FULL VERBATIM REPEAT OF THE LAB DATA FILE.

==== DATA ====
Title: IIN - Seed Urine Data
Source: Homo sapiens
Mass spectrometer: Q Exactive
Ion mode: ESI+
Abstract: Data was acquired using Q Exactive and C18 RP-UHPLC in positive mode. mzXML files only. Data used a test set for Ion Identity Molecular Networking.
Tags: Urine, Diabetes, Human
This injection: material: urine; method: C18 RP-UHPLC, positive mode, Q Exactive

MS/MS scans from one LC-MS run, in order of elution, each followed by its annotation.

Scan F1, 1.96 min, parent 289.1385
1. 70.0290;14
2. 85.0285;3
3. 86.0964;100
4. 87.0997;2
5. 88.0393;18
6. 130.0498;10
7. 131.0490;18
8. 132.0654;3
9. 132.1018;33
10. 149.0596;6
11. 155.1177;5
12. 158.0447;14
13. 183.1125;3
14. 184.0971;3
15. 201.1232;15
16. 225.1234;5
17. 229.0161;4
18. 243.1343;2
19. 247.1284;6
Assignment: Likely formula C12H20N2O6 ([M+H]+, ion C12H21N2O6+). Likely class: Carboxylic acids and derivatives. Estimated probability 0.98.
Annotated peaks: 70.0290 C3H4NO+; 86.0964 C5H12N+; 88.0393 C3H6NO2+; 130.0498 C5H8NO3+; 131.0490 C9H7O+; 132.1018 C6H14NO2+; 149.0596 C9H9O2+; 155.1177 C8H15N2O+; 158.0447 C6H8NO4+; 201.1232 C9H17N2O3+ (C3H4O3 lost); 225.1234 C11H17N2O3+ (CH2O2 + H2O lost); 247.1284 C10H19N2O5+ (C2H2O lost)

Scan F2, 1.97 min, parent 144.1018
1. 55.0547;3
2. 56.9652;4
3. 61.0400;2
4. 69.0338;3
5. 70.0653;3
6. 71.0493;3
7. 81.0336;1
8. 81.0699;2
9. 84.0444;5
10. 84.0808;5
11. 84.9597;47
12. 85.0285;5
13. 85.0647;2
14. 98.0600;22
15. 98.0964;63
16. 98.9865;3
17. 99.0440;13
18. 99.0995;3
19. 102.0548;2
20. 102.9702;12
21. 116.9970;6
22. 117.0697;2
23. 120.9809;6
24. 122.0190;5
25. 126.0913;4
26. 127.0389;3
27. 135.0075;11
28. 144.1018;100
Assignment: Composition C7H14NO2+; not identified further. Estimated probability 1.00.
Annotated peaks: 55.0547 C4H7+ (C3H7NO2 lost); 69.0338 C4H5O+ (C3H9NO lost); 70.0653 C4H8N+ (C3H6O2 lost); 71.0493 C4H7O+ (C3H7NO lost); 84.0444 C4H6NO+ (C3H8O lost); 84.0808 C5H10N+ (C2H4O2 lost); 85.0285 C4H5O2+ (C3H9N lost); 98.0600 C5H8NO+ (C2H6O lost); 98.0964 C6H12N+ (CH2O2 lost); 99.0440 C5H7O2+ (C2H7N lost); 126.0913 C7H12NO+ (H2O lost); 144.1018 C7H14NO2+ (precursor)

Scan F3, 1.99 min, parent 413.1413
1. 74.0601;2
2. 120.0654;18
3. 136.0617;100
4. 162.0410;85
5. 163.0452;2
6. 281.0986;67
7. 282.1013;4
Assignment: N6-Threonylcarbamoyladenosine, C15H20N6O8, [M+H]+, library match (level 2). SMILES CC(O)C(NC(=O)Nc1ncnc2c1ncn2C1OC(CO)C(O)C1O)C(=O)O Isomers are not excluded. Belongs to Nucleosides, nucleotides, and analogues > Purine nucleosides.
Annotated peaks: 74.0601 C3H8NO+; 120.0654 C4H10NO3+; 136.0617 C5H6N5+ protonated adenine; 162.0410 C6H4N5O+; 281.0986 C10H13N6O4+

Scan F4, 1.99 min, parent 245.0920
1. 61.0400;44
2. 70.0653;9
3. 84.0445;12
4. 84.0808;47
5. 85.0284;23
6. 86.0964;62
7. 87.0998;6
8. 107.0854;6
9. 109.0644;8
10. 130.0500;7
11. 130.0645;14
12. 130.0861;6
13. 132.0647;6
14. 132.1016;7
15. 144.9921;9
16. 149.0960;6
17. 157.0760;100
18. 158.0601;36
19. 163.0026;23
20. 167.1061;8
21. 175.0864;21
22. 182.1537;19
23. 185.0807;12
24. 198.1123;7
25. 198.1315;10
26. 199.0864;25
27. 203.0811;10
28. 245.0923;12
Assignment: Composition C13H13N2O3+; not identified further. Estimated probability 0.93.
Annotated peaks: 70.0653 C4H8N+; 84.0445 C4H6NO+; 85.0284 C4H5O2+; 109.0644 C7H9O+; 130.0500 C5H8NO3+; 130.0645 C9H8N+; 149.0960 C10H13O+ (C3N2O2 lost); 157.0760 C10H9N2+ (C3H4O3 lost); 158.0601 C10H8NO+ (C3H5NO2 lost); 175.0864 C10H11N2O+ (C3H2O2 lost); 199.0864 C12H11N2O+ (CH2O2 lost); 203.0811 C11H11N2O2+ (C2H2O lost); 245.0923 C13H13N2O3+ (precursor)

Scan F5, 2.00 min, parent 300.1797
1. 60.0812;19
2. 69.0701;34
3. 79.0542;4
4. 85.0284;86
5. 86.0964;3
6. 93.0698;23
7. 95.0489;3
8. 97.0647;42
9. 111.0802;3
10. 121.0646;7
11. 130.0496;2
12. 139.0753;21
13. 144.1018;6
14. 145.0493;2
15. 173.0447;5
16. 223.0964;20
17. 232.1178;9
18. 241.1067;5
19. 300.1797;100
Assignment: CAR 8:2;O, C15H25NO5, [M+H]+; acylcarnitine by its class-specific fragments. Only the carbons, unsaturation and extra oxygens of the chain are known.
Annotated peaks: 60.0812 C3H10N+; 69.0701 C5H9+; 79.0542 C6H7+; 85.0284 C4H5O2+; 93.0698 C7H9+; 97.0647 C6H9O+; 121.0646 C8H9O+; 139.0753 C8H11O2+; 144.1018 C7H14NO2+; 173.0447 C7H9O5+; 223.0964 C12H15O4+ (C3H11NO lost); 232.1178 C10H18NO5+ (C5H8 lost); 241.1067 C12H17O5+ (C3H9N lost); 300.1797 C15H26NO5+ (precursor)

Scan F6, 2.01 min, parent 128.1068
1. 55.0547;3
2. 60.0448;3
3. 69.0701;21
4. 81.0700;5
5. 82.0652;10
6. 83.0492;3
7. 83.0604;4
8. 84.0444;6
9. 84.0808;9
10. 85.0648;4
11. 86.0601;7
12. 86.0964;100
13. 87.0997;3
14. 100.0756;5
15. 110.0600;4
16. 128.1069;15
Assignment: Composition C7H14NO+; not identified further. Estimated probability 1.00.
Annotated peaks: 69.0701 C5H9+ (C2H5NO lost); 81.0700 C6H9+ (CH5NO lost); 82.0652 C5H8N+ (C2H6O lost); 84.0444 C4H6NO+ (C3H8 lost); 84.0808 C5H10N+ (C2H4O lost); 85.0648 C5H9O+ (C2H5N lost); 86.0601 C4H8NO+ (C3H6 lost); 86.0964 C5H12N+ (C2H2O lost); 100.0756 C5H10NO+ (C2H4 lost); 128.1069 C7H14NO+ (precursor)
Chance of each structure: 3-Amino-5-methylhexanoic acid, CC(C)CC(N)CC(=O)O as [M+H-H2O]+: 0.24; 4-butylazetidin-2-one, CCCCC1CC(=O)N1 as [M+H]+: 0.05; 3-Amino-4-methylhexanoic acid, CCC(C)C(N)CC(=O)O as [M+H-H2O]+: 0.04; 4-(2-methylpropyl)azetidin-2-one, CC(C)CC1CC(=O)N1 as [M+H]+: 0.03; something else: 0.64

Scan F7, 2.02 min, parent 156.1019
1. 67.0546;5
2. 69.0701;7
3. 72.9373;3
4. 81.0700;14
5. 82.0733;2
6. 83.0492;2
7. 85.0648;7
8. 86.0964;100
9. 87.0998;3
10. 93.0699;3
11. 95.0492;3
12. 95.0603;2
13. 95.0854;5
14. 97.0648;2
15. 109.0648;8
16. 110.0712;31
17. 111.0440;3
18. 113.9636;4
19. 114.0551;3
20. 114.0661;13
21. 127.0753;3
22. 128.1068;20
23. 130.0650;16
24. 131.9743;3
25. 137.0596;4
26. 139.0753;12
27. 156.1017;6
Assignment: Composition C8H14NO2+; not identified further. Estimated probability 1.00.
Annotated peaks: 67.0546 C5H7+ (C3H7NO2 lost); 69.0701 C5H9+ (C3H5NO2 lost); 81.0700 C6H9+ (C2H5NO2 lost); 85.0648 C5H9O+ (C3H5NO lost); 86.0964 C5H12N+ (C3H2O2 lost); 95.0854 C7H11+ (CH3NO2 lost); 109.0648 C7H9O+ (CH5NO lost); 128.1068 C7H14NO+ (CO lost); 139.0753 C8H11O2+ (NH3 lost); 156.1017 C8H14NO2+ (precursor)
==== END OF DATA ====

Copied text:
Title: IIN - Seed Urine Data
Source: Homo sapiens
Mass spectrometer: Q Exactive
Ion mode: ESI+
Abstract: Data was acquired using Q Exactive and C18 RP-UHPLC in positive mode. mzXML files only. Data used a test set for Ion Identity Molecular Networking.
Tags: Urine, Diabetes, Human
This injection: material: urine; method: C18 RP-UHPLC, positive mode, Q Exactive

MS/MS scans from one LC-MS run, in order of elution, each followed by its annotation.

Scan F1, 1.96 min, parent 289.1385
1. 70.0290;14
2. 85.0285;3
3. 86.0964;100
4. 87.0997;2
5. 88.0393;18
6. 130.0498;10
7. 131.0490;18
8. 132.0654;3
9. 132.1018;33
10. 149.0596;6
11. 155.1177;5
12. 158.0447;14
13. 183.1125;3
14. 184.0971;3
15. 201.1232;15
16. 225.1234;5
17. 229.0161;4
18. 243.1343;2
19. 247.1284;6
Assignment: Likely formula C12H20N2O6 ([M+H]+, ion C12H21N2O6+). Likely class: Carboxylic acids and derivatives. Estimated probability 0.98.
Annotated peaks: 70.0290 C3H4NO+; 86.0964 C5H12N+; 88.0393 C3H6NO2+; 130.0498 C5H8NO3+; 131.0490 C9H7O+; 132.1018 C6H14NO2+; 149.0596 C9H9O2+; 155.1177 C8H15N2O+; 158.0447 C6H8NO4+; 201.1232 C9H17N2O3+ (C3H4O3 lost); 225.1234 C11H17N2O3+ (CH2O2 + H2O lost); 247.1284 C10H19N2O5+ (C2H2O lost)

Scan F2, 1.97 min, parent 144.1018
1. 55.0547;3
2. 56.9652;4
3. 61.0400;2
4. 69.0338;3
5. 70.0653;3
6. 71.0493;3
7. 81.0336;1
8. 81.0699;2
9. 84.0444;5
10. 84.0808;5
11. 84.9597;47
12. 85.0285;5
13. 85.0647;2
14. 98.0600;22
15. 98.0964;63
16. 98.9865;3
17. 99.0440;13
18. 99.0995;3
19. 102.0548;2
20. 102.9702;12
21. 116.9970;6
22. 117.0697;2
23. 120.9809;6
24. 122.0190;5
25. 126.0913;4
26. 127.0389;3
27. 135.0075;11
28. 144.1018;100
Assignment: Composition C7H14NO2+; not identified further. Estimated probability 1.00.
Annotated peaks: 55.0547 C4H7+ (C3H7NO2 lost); 69.0338 C4H5O+ (C3H9NO lost); 70.0653 C4H8N+ (C3H6O2 lost); 71.0493 C4H7O+ (C3H7NO lost); 84.0444 C4H6NO+ (C3H8O lost); 84.0808 C5H10N+ (C2H4O2 lost); 85.0285 C4H5O2+ (C3H9N lost); 98.0600 C5H8NO+ (C2H6O lost); 98.0964 C6H12N+ (CH2O2 lost); 99.0440 C5H7O2+ (C2H7N lost); 126.0913 C7H12NO+ (H2O lost); 144.1018 C7H14NO2+ (precursor)

Scan F3, 1.99 min, parent 413.1413
1. 74.0601;2
2. 120.0654;18
3. 136.0617;100
4. 162.0410;85
5. 163.0452;2
6. 281.0986;67
7. 282.1013;4
Assignment: N6-Threonylcarbamoyladenosine, C15H20N6O8, [M+H]+, library match (level 2). SMILES CC(O)C(NC(=O)Nc1ncnc2c1ncn2C1OC(CO)C(O)C1O)C(=O)O Isomers are not excluded. Belongs to Nucleosides, nucleotides, and analogues > Purine nucleosides.
Annotated peaks: 74.0601 C3H8NO+; 120.0654 C4H10NO3+; 136.0617 C5H6N5+ protonated adenine; 162.0410 C6H4N5O+; 281.0986 C10H13N6O4+

Scan F4, 1.99 min, parent 245.0920
1. 61.0400;44
2. 70.0653;9
3. 84.0445;12
4. 84.0808;47
5. 85.0284;23
6. 86.0964;62
7. 87.0998;6
8. 107.0854;6
9. 109.0644;8
10. 130.0500;7
11. 130.0645;14
12. 130.0861;6
13. 132.0647;6
14. 132.1016;7
15. 144.9921;9
16. 149.0960;6
17. 157.0760;100
18. 158.0601;36
19. 163.0026;23
20. 167.1061;8
21. 175.0864;21
22. 182.1537;19
23. 185.0807;12
24. 198.1123;7
25. 198.1315;10
26. 199.0864;25
27. 203.0811;10
28. 245.0923;12
Assignment: Composition C13H13N2O3+; not identified further. Estimated probability 0.93.
Annotated peaks: 70.0653 C4H8N+; 84.0445 C4H6NO+; 85.0284 C4H5O2+; 109.0644 C7H9O+; 130.0500 C5H8NO3+; 130.0645 C9H8N+; 149.0960 C10H13O+ (C3N2O2 lost); 157.0760 C10H9N2+ (C3H4O3 lost); 158.0601 C10H8NO+ (C3H5NO2 lost); 175.0864 C10H11N2O+ (C3H2O2 lost); 199.0864 C12H11N2O+ (CH2O2 lost); 203.0811 C11H11N2O2+ (C2H2O lost); 245.0923 C13H13N2O3+ (precursor)

Scan F5, 2.00 min, parent 300.1797
1. 60.0812;19
2. 69.0701;34
3. 79.0542;4
4. 85.0284;86
5. 86.0964;3
6. 93.0698;23
7. 95.0489;3
8. 97.0647;42
9. 111.0802;3
10. 121.0646;7
11. 130.0496;2
12. 139.0753;21
13. 144.1018;6
14. 145.0493;2
15. 173.0447;5
16. 223.0964;20
17. 232.1178;9
18. 241.1067;5
19. 300.1797;100
Assignment: CAR 8:2;O, C15H25NO5, [M+H]+; acylcarnitine by its class-specific fragments. Only the carbons, unsaturation and extra oxygens of the chain are known.
Annotated peaks: 60.0812 C3H10N+; 69.0701 C5H9+; 79.0542 C6H7+; 85.0284 C4H5O2+; 93.0698 C7H9+; 97.0647 C6H9O+; 121.0646 C8H9O+; 139.0753 C8H11O2+; 144.1018 C7H14NO2+; 173.0447 C7H9O5+; 223.0964 C12H15O4+ (C3H11NO lost); 232.1178 C10H18NO5+ (C5H8 lost); 241.1067 C12H17O5+ (C3H9N lost); 300.1797 C15H26NO5+ (precursor)

Scan F6, 2.01 min, parent 128.1068
1. 55.0547;3
2. 60.0448;3
3. 69.0701;21
4. 81.0700;5
5. 82.0652;10
6. 83.0492;3
7. 83.0604;4
8. 84.0444;6
9. 84.0808;9
10. 85.0648;4
11. 86.0601;7
12. 86.0964;100
13. 87.0997;3
14. 100.0756;5
15. 110.0600;4
16. 128.1069;15
Assignment: Composition C7H14NO+; not identified further. Estimated probability 1.00.
Annotated peaks: 69.0701 C5H9+ (C2H5NO lost); 81.0700 C6H9+ (CH5NO lost); 82.0652 C5H8N+ (C2H6O lost); 84.0444 C4H6NO+ (C3H8 lost); 84.0808 C5H10N+ (C2H4O lost); 85.0648 C5H9O+ (C2H5N lost); 86.0601 C4H8NO+ (C3H6 lost); 86.0964 C5H12N+ (C2H2O lost); 100.0756 C5H10NO+ (C2H4 lost); 128.1069 C7H14NO+ (precursor)
Chance of each structure: 3-Amino-5-methylhexanoic acid, CC(C)CC(N)CC(=O)O as [M+H-H2O]+: 0.24; 4-butylazetidin-2-one, CCCCC1CC(=O)N1 as [M+H]+: 0.05; 3-Amino-4-methylhexanoic acid, CCC(C)C(N)CC(=O)O as [M+H-H2O]+: 0.04; 4-(2-methylpropyl)azetidin-2-one, CC(C)CC1CC(=O)N1 as [M+H]+: 0.03; something else: 0.64

Scan F7, 2.02 min, parent 156.1019
1. 67.0546;5
2. 69.0701;7
3. 72.9373;3
4. 81.0700;14
5. 82.0733;2
6. 83.0492;2
7. 85.0648;7
8. 86.0964;100
9. 87.0998;3
10. 93.0699;3
11. 95.0492;3
12. 95.0603;2
13. 95.0854;5
14. 97.0648;2
15. 109.0648;8
16. 110.0712;31
17. 111.0440;3
18. 113.9636;4
19. 114.0551;3
20. 114.0661;13
21. 127.0753;3
22. 128.1068;20
23. 130.0650;16
24. 131.9743;3
25. 137.0596;4
26. 139.0753;12
27. 156.1017;6
Assignment: Composition C8H14NO2+; not identified further. Estimated probability 1.00.
Annotated peaks: 67.0546 C5H7+ (C3H7NO2 lost); 69.0701 C5H9+ (C3H5NO2 lost); 81.0700 C6H9+ (C2H5NO2 lost); 85.0648 C5H9O+ (C3H5NO lost); 86.0964 C5H12N+ (C3H2O2 lost); 95.0854 C7H11+ (CH3NO2 lost); 109.0648 C7H9O+ (CH5NO lost); 128.1068 C7H14NO+ (CO lost); 139.0753 C8H11O2+ (NH3 lost); 156.1017 C8H14NO2+ (precursor)